Press cutting from Evening Standard with picture of Norman Cook.
Norman Cook, aka Fatboy Slim, won’t be saluting the Evening Standard.

The Evening Standard has got both geography and history mixed up with its article on Saatchi & Saatchi’s forthcoming departure from Charlotte Street.

In a feature on its business pages today Fitzrovia’s most famous advertising agency is reported as about “to move east from Soho to a new landmark office on the former site of the celebrated Turnmills nightclub”.

Reporter Gideon Spanier goes on to describe Turnmills as a “historic Victorian railway building that became the centre of the 1990s dance music boom when it attracted DJs such as Fat Boy Slim and the Chemical Brothers”.

Spanier explains that Saatchi’s owners Publicis Groupe leased Turnmills and a site in Chancery Lane “last year in a deal with landlord Derwent, owner of Saatchi & Saatchi’s base on Soho’s Charlotte Street, which is being redeveloped”.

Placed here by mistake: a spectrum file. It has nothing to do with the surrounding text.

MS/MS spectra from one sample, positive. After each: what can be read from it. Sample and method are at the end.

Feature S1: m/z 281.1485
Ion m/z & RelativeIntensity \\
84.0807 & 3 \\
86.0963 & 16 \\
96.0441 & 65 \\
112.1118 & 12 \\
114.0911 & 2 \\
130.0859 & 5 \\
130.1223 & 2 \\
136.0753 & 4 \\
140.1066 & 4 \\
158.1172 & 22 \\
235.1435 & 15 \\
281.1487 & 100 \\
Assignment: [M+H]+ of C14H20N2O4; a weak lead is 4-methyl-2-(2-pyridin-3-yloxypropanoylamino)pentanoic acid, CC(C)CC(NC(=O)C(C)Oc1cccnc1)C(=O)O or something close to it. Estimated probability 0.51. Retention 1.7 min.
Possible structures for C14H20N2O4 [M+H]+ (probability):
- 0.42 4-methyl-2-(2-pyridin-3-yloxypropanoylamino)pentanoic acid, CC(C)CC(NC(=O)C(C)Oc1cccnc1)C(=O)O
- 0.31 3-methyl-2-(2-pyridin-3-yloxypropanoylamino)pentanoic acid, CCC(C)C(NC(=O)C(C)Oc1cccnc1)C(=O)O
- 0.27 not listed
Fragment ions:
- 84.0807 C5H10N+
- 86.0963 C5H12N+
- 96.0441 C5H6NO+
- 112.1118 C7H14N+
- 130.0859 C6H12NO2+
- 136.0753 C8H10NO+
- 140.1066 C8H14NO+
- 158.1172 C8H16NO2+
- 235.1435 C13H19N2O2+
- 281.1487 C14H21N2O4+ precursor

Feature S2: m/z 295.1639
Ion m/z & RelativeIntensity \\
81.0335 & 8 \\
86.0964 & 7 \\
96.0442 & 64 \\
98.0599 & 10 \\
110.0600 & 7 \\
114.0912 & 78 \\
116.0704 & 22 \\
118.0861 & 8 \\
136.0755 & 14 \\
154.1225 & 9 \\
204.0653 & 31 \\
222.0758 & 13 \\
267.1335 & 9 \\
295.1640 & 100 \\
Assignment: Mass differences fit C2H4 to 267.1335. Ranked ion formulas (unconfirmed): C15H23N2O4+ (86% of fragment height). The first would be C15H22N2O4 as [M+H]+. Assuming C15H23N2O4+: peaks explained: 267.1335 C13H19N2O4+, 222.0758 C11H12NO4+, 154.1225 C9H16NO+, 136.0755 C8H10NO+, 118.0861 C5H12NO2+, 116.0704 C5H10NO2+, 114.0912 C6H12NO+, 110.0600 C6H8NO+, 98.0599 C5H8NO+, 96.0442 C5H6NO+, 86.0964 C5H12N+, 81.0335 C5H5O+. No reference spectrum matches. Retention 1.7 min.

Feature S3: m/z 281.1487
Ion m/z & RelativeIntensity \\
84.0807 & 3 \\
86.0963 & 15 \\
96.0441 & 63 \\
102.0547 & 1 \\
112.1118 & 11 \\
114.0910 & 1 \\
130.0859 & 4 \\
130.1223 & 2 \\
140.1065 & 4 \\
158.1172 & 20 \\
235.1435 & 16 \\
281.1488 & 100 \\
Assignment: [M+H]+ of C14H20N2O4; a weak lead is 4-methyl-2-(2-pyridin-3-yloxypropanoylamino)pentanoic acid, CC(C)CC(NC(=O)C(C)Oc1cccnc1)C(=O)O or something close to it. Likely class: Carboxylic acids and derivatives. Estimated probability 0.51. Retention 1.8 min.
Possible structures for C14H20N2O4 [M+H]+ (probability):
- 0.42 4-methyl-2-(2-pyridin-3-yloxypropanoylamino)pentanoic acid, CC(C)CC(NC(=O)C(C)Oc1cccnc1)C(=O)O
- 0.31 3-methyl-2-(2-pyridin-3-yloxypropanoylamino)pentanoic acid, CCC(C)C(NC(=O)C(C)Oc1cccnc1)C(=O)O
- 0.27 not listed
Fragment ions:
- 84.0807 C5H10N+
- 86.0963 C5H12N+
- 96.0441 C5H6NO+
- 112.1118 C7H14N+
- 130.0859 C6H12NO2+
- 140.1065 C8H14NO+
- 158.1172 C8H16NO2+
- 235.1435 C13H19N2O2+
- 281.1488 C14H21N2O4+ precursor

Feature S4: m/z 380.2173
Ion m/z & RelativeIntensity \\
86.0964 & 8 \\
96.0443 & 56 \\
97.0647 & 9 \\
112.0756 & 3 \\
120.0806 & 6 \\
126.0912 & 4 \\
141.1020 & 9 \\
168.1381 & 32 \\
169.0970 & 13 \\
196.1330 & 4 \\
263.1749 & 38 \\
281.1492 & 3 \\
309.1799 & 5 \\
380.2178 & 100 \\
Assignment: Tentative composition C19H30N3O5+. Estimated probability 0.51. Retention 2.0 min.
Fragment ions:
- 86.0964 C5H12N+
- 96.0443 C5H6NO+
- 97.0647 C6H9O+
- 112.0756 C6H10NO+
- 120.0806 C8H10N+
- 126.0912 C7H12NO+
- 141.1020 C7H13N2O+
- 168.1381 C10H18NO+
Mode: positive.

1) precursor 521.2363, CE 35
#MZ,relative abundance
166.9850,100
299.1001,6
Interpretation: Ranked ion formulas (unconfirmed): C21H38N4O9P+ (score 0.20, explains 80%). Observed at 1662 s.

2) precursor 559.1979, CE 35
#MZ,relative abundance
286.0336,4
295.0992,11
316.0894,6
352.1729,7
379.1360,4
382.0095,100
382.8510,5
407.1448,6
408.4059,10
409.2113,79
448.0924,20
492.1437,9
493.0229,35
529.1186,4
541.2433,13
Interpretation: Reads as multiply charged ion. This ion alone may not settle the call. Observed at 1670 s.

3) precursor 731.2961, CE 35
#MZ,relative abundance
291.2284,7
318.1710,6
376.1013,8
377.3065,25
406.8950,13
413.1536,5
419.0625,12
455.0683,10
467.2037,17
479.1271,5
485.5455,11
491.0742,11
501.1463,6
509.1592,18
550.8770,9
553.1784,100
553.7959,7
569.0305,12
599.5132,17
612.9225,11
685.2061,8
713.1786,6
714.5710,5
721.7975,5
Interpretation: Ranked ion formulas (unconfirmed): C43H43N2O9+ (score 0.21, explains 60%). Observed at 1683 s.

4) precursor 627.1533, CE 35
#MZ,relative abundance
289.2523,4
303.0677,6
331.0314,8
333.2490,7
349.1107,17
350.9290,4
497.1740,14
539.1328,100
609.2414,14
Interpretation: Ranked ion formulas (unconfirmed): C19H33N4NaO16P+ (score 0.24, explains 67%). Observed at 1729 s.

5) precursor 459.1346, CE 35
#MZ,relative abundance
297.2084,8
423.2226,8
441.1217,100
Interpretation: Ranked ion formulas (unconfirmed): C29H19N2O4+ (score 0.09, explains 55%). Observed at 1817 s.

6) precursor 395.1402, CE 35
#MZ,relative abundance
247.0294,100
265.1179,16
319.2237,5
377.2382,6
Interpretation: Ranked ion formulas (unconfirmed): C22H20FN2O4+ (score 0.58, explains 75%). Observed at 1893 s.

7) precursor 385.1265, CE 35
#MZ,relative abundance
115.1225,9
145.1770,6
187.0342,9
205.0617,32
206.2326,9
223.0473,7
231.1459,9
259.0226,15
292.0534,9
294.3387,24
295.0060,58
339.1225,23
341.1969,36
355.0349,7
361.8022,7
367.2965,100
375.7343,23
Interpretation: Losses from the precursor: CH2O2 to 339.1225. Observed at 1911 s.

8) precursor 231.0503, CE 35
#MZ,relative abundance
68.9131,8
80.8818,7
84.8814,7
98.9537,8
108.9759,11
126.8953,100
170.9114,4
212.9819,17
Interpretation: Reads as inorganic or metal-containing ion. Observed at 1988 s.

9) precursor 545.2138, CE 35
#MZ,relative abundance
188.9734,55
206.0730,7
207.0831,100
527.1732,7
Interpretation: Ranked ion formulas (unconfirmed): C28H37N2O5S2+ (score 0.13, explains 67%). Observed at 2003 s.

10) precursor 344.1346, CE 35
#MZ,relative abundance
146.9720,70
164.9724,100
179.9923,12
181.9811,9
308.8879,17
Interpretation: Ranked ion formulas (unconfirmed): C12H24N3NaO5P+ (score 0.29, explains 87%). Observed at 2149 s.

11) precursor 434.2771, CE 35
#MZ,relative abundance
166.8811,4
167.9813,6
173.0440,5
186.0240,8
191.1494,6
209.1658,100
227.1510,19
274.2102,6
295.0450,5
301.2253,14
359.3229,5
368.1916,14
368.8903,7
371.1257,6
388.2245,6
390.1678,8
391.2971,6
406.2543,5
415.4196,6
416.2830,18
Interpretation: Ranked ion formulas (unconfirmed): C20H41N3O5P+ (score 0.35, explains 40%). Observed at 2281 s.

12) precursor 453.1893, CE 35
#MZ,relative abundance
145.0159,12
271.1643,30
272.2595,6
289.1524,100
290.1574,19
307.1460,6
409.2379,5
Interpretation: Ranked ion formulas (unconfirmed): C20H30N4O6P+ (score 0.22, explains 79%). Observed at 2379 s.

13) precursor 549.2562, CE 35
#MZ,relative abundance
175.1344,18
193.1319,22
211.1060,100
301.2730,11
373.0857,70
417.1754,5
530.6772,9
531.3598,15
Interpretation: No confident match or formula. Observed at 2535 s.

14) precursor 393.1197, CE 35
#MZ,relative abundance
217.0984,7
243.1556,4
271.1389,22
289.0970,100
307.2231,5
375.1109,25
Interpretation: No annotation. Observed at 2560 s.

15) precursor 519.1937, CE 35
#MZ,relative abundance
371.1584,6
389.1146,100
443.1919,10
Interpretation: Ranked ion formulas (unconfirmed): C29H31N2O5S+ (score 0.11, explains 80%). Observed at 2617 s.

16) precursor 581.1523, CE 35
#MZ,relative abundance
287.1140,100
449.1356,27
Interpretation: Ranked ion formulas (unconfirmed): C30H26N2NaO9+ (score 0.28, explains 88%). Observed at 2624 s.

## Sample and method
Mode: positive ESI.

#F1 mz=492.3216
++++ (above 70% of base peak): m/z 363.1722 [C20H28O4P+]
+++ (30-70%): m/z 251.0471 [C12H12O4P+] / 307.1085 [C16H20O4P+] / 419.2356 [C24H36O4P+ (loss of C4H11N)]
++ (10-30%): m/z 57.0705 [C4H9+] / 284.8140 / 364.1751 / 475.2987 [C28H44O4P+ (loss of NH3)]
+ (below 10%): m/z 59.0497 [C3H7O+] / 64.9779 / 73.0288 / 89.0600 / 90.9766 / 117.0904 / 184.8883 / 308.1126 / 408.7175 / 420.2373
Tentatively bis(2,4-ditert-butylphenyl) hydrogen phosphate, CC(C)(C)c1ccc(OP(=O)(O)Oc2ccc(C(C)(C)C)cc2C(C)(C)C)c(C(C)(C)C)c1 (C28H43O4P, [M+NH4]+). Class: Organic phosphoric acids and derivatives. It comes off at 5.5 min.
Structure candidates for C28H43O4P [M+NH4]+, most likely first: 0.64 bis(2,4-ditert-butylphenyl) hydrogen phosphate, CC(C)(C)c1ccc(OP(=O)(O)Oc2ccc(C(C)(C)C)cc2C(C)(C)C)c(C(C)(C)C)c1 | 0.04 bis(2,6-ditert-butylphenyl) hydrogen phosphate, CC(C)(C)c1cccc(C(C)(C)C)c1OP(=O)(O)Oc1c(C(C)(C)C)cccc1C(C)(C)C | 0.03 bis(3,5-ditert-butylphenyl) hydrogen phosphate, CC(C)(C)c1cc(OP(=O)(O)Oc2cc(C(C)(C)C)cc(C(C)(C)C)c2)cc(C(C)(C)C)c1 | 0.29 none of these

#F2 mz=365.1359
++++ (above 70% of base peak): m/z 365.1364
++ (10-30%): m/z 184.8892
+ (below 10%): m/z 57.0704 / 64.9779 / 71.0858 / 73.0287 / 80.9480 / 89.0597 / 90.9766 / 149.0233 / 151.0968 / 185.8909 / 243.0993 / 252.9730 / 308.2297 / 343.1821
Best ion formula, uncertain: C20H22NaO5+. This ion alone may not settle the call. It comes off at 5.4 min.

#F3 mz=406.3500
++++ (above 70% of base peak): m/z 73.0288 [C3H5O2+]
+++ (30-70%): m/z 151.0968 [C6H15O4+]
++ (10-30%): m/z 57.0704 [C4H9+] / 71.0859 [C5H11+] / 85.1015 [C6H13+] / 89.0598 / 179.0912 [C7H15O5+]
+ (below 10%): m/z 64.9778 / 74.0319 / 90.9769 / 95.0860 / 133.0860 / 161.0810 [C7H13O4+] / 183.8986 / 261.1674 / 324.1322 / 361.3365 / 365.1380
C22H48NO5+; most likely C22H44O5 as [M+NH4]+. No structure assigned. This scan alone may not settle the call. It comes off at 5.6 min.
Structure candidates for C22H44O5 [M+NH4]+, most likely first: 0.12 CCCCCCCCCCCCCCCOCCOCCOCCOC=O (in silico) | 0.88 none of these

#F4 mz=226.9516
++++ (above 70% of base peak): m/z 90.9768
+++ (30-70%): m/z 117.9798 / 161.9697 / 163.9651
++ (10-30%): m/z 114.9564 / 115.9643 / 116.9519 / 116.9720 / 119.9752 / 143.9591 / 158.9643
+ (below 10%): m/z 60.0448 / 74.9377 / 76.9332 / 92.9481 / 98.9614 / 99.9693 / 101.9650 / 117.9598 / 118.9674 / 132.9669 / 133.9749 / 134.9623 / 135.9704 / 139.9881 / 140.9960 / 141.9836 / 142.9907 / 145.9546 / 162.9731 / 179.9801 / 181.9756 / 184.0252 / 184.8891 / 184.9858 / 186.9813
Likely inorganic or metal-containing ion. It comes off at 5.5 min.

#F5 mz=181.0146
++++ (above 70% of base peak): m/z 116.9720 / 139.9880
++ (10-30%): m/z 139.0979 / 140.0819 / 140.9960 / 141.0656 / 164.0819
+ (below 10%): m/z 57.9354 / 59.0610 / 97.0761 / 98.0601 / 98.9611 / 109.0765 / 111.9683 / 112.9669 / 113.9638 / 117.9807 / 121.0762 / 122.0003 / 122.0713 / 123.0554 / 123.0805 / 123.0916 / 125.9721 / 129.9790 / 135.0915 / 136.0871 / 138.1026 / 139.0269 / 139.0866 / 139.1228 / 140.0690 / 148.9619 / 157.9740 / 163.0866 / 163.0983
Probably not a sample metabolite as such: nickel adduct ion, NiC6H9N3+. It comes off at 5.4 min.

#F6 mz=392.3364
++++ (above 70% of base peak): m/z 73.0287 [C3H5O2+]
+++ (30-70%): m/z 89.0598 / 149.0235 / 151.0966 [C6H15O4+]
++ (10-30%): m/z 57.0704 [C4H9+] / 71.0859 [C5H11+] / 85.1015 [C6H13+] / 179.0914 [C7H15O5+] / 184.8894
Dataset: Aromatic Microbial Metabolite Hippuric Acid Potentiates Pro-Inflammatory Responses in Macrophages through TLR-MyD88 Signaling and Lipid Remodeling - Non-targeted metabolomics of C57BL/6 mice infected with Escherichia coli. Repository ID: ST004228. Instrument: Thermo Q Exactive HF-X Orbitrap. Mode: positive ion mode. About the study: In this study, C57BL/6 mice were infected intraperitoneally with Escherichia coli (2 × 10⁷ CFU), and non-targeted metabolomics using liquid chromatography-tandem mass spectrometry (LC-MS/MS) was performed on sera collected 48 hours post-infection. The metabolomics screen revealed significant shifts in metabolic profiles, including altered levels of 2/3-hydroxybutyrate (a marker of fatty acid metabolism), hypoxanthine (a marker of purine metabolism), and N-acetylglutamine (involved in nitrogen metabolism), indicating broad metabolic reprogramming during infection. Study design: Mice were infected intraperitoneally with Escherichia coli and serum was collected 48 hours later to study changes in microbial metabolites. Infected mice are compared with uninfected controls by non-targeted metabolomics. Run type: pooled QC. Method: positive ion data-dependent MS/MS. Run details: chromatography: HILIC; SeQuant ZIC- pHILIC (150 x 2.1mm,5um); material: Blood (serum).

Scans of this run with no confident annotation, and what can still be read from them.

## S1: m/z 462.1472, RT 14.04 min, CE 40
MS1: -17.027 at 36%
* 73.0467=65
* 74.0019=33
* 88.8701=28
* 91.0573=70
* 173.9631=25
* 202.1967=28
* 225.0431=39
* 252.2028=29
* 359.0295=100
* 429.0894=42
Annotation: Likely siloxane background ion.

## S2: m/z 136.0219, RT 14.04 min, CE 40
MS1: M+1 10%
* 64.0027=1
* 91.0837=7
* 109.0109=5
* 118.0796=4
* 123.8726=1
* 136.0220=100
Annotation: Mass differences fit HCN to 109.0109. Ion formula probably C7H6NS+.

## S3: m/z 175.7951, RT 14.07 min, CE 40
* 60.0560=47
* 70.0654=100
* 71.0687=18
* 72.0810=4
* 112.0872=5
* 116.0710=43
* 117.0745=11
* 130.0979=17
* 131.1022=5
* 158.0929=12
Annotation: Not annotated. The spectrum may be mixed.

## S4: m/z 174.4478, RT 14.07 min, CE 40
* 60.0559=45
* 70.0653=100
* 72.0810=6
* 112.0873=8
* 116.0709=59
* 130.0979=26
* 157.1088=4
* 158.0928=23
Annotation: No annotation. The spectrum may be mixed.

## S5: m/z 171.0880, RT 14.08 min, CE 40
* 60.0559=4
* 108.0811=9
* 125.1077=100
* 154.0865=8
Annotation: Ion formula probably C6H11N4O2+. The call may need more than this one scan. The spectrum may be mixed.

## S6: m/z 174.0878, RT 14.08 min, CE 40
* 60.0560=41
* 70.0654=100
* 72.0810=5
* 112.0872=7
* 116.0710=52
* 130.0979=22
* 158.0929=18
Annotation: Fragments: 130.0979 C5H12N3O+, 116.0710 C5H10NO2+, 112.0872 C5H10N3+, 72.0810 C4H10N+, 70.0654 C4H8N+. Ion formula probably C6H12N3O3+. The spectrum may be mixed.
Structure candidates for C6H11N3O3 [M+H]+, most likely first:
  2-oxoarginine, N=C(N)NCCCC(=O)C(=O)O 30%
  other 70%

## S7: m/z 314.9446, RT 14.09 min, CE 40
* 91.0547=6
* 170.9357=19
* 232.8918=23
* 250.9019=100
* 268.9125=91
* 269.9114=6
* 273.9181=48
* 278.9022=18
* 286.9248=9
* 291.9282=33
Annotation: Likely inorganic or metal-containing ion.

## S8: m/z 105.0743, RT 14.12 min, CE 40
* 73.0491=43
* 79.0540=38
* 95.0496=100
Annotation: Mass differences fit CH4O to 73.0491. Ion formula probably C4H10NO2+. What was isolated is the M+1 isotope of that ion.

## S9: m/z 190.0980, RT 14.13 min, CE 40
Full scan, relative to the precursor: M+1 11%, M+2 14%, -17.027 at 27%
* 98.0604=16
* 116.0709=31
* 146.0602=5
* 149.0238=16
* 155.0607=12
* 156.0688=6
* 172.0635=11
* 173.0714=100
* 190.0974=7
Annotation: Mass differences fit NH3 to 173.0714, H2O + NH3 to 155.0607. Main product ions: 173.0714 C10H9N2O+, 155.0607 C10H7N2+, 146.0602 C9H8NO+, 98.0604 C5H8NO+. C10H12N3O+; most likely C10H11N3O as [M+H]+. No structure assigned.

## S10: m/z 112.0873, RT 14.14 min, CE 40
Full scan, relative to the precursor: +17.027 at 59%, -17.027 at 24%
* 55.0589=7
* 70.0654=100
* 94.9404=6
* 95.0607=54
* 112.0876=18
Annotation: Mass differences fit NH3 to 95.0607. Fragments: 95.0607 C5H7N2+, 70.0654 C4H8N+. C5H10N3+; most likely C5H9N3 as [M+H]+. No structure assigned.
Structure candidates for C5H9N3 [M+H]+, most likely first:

Aside from the fact that Charlotte Street is in Fitzrovia, not Soho, the Standard seems to have forgotten that the historic Turnmill building, built in the late 19th century — and one-time venue of the famous nightclub — was demolished by owners Derwent London and replaced with a modern office block.

Derwent London won’t want to be reminded of the battle they did with conservationists in Clerkenwell and Farringdon.

Derwent also created the Fitzrovia Business Improvement District to promote Fitzrovia as a location of choice. Despite its huge marketing budget The Fitzrovia BID is not getting the message across very clearly.

The same article is repeated in The Independent.